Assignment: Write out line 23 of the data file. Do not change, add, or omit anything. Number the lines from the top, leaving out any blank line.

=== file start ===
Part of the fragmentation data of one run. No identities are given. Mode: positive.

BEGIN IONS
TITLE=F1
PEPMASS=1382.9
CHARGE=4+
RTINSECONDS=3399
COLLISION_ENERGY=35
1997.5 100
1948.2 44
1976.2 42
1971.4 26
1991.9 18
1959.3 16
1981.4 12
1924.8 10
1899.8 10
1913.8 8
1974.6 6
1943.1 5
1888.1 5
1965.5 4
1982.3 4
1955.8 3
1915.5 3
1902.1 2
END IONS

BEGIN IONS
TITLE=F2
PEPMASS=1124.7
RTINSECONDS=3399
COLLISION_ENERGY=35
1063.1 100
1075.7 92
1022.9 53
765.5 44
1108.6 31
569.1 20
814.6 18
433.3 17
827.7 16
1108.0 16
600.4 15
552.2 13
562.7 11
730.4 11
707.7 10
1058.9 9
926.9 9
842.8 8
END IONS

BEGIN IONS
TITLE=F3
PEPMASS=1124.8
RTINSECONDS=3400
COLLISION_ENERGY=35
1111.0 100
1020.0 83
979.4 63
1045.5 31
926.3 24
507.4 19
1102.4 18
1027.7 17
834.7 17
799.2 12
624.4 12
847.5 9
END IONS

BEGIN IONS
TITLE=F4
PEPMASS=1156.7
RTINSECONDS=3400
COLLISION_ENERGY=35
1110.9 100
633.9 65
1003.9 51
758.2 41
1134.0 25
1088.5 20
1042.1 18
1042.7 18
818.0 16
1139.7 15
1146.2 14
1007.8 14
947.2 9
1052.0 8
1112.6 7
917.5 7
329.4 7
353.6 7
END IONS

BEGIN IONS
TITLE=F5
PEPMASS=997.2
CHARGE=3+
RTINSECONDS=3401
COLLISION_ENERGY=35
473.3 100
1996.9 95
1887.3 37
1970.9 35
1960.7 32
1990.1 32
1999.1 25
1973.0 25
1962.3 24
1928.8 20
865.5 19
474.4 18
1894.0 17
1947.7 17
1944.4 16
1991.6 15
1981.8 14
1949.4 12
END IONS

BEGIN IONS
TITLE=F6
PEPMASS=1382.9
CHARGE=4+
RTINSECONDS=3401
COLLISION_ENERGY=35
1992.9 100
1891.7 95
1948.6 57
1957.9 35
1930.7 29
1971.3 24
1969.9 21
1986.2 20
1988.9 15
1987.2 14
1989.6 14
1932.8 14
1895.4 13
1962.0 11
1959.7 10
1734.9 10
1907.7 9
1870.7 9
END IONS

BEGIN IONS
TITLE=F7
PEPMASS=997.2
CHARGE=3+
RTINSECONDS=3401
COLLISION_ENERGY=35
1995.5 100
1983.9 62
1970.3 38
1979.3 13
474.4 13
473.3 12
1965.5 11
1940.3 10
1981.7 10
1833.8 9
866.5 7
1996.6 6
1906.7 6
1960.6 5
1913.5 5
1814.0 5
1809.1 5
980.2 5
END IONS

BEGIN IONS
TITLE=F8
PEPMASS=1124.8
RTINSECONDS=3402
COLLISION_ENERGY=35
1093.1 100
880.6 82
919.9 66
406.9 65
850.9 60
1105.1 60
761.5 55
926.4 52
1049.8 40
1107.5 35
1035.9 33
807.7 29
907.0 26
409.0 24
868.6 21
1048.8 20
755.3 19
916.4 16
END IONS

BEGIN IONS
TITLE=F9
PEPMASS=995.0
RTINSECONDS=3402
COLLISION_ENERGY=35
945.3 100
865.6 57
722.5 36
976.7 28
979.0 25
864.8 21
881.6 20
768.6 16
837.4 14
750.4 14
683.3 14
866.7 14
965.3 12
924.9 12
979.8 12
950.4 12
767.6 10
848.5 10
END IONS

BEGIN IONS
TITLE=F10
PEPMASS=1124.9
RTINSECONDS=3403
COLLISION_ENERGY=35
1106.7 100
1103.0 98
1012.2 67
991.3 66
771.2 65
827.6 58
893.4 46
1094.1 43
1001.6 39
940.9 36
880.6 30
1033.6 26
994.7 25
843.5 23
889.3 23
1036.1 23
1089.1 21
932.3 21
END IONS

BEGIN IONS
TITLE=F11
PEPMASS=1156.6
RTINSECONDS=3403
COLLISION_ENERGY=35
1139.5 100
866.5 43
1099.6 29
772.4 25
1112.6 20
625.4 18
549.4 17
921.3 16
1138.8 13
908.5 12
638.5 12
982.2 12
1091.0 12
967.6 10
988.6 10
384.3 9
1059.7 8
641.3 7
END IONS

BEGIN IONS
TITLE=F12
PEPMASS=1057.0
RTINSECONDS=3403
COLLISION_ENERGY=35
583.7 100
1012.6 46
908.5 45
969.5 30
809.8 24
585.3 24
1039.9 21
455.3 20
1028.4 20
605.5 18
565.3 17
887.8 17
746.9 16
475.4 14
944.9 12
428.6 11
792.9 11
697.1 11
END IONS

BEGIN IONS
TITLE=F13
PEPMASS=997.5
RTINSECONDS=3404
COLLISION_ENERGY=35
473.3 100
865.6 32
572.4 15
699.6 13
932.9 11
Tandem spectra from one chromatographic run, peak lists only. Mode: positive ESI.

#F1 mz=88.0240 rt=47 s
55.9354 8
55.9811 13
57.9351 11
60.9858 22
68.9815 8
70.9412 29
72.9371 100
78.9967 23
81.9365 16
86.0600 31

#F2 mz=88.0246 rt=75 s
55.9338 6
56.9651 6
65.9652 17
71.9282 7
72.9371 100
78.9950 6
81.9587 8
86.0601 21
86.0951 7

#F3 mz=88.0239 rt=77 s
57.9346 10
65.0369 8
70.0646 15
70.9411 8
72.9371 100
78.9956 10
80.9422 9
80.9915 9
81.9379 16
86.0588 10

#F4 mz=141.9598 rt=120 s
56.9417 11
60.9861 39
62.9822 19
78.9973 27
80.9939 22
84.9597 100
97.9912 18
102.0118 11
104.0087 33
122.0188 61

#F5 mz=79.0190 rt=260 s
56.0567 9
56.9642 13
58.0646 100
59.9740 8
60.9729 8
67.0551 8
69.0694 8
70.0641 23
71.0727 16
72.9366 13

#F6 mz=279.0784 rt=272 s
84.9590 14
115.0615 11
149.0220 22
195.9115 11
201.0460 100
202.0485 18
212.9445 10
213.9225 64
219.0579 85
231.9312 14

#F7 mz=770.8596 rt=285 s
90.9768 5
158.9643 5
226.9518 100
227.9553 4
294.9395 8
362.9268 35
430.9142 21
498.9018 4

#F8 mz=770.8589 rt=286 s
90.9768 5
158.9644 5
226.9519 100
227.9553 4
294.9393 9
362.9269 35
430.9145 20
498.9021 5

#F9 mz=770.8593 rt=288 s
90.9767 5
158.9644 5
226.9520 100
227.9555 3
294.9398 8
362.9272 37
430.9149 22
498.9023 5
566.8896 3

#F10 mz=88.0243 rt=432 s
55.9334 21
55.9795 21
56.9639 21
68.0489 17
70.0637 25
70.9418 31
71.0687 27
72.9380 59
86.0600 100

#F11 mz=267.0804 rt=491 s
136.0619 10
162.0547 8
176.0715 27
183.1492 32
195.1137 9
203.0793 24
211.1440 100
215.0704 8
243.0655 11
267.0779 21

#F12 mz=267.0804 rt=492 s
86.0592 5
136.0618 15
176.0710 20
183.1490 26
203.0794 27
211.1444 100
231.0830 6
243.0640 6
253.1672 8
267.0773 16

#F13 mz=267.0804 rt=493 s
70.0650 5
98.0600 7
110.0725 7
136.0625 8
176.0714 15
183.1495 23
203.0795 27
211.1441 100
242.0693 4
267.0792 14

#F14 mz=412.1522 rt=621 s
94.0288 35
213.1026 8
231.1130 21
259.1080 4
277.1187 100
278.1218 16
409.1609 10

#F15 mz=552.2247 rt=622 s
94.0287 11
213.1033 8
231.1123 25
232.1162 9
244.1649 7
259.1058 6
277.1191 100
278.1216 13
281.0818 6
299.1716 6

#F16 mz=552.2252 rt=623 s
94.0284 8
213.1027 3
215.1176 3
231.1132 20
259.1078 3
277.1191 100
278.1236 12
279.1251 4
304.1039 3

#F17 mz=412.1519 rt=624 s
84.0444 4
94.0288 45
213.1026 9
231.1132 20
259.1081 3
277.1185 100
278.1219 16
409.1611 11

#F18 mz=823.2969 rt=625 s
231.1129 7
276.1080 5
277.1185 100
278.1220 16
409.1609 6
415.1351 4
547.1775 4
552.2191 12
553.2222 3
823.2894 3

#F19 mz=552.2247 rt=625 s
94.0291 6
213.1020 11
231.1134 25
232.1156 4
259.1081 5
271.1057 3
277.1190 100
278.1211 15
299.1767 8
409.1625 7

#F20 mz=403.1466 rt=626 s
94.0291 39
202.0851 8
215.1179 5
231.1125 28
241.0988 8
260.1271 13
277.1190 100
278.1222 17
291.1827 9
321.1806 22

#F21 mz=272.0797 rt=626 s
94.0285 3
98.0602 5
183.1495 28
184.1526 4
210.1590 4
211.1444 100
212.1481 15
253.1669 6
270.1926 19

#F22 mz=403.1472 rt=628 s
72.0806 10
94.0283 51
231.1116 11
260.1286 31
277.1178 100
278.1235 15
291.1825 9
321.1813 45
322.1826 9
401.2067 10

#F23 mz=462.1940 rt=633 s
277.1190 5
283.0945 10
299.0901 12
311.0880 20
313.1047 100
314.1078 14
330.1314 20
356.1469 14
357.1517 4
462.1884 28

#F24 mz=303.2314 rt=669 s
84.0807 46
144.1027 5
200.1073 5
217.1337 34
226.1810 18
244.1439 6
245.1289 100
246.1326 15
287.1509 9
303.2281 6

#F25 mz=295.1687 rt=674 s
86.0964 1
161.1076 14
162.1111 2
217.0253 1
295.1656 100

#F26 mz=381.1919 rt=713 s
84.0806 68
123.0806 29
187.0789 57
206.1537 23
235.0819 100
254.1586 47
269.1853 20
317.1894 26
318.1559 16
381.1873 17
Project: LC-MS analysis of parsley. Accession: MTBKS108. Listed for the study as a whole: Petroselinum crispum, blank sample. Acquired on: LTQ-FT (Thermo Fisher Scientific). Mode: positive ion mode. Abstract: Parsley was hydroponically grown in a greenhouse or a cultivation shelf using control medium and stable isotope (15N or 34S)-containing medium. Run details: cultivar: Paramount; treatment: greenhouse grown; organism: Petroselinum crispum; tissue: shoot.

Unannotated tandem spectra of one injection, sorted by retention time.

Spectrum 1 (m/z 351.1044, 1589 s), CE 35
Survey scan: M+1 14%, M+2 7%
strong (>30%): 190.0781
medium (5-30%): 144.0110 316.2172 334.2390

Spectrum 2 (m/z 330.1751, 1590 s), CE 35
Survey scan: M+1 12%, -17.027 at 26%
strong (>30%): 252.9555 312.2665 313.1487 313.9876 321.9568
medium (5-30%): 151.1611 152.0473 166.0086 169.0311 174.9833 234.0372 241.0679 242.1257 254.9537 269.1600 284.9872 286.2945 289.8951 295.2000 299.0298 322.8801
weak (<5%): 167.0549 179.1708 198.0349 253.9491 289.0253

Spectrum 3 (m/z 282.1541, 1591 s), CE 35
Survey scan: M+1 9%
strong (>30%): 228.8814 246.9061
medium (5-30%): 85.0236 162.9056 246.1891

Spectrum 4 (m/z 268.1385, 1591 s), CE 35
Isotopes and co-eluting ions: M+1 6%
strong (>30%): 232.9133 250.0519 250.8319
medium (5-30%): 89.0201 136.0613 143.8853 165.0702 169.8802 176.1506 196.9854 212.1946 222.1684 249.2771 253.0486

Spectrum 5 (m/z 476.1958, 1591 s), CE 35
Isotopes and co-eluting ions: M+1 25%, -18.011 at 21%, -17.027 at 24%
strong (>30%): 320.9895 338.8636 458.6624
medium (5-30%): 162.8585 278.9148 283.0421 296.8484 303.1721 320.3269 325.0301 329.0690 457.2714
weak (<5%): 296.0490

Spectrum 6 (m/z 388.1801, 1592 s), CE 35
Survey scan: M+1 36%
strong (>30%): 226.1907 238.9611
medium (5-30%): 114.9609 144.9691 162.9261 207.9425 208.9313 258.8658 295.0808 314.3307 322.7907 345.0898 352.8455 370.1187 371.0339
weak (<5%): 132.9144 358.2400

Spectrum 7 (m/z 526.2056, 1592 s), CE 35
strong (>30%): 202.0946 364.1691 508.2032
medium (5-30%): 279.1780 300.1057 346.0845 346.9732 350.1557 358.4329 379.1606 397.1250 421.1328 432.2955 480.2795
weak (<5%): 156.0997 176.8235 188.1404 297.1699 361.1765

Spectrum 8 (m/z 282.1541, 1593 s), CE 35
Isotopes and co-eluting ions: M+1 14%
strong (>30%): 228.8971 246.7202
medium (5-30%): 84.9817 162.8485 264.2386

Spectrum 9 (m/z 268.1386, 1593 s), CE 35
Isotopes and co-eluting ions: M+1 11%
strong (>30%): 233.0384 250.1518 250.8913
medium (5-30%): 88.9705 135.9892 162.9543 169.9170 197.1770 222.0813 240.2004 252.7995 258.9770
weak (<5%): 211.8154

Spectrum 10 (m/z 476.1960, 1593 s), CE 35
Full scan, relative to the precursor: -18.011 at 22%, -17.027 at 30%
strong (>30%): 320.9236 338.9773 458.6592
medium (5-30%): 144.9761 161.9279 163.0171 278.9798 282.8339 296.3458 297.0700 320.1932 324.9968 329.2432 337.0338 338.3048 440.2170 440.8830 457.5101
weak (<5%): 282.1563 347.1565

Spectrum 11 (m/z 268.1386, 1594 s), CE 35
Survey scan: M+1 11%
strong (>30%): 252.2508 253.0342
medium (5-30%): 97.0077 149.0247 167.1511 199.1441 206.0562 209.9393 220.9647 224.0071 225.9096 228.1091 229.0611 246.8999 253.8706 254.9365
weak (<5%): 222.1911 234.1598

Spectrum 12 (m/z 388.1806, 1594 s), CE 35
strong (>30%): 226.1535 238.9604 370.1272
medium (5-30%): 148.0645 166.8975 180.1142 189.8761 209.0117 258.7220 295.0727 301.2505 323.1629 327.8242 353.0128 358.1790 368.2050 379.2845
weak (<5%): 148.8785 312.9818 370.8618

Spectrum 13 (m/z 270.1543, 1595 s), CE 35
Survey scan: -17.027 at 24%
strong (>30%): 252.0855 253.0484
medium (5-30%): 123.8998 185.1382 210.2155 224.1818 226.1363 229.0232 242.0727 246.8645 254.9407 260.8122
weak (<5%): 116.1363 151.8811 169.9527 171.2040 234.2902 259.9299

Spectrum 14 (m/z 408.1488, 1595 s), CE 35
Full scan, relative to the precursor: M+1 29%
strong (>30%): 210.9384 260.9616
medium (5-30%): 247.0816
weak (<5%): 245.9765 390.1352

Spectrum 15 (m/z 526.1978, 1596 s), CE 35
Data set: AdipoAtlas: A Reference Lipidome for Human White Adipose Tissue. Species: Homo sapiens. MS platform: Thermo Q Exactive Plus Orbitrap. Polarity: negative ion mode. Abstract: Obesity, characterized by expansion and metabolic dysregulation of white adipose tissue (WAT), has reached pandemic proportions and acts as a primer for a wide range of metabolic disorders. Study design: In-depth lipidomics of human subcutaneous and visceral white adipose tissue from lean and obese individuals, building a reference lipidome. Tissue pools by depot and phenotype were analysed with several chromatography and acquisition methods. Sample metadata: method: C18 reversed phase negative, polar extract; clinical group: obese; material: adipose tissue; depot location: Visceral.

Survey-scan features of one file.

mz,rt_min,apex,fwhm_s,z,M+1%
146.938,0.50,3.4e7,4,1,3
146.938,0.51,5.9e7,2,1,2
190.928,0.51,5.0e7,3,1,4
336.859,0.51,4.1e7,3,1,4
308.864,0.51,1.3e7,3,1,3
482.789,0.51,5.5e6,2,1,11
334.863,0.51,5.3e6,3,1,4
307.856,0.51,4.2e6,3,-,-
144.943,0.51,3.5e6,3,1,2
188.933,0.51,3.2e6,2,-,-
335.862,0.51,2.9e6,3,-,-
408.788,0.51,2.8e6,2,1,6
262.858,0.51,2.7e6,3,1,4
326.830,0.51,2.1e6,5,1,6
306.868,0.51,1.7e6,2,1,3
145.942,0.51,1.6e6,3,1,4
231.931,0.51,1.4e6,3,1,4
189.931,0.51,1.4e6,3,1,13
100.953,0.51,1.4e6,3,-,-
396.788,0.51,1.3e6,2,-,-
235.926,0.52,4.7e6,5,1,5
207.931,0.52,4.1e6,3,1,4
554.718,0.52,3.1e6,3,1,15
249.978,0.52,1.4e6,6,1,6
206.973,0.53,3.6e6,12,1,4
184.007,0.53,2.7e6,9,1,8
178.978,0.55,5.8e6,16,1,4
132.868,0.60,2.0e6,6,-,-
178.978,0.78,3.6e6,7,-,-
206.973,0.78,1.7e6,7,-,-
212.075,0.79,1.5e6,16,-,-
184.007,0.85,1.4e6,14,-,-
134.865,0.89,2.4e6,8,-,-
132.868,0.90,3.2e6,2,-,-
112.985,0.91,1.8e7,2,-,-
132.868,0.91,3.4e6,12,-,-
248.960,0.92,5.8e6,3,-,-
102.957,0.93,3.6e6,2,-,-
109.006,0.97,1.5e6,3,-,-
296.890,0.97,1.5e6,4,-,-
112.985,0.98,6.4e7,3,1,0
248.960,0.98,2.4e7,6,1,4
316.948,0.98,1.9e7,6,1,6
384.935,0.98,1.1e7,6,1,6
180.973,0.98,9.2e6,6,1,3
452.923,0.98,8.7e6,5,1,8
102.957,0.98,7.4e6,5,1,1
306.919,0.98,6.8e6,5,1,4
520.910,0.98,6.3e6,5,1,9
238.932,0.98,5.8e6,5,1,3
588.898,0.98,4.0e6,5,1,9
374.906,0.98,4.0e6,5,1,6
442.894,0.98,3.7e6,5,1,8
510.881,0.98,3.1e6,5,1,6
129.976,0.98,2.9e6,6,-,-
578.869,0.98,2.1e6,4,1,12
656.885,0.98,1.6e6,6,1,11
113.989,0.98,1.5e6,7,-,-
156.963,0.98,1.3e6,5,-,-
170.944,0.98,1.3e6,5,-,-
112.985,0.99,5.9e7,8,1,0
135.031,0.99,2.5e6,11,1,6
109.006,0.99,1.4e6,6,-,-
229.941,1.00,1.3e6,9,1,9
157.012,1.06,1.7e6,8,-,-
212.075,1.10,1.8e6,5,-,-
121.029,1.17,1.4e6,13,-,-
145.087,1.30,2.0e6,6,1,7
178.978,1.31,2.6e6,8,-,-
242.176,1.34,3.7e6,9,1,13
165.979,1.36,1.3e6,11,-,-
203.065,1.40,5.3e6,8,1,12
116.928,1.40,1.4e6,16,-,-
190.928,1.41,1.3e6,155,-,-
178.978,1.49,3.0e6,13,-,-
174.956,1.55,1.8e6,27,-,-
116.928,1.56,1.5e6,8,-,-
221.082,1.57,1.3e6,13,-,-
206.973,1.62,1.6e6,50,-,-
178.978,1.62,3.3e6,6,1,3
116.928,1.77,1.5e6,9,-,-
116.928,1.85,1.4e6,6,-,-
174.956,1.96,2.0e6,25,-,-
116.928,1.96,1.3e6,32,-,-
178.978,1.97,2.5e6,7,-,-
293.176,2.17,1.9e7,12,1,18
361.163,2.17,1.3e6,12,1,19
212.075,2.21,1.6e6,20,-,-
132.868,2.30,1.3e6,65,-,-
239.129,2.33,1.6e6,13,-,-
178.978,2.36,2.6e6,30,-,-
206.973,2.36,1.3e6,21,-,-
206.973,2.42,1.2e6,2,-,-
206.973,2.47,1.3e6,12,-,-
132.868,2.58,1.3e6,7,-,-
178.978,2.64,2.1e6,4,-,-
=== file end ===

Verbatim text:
1955.8 3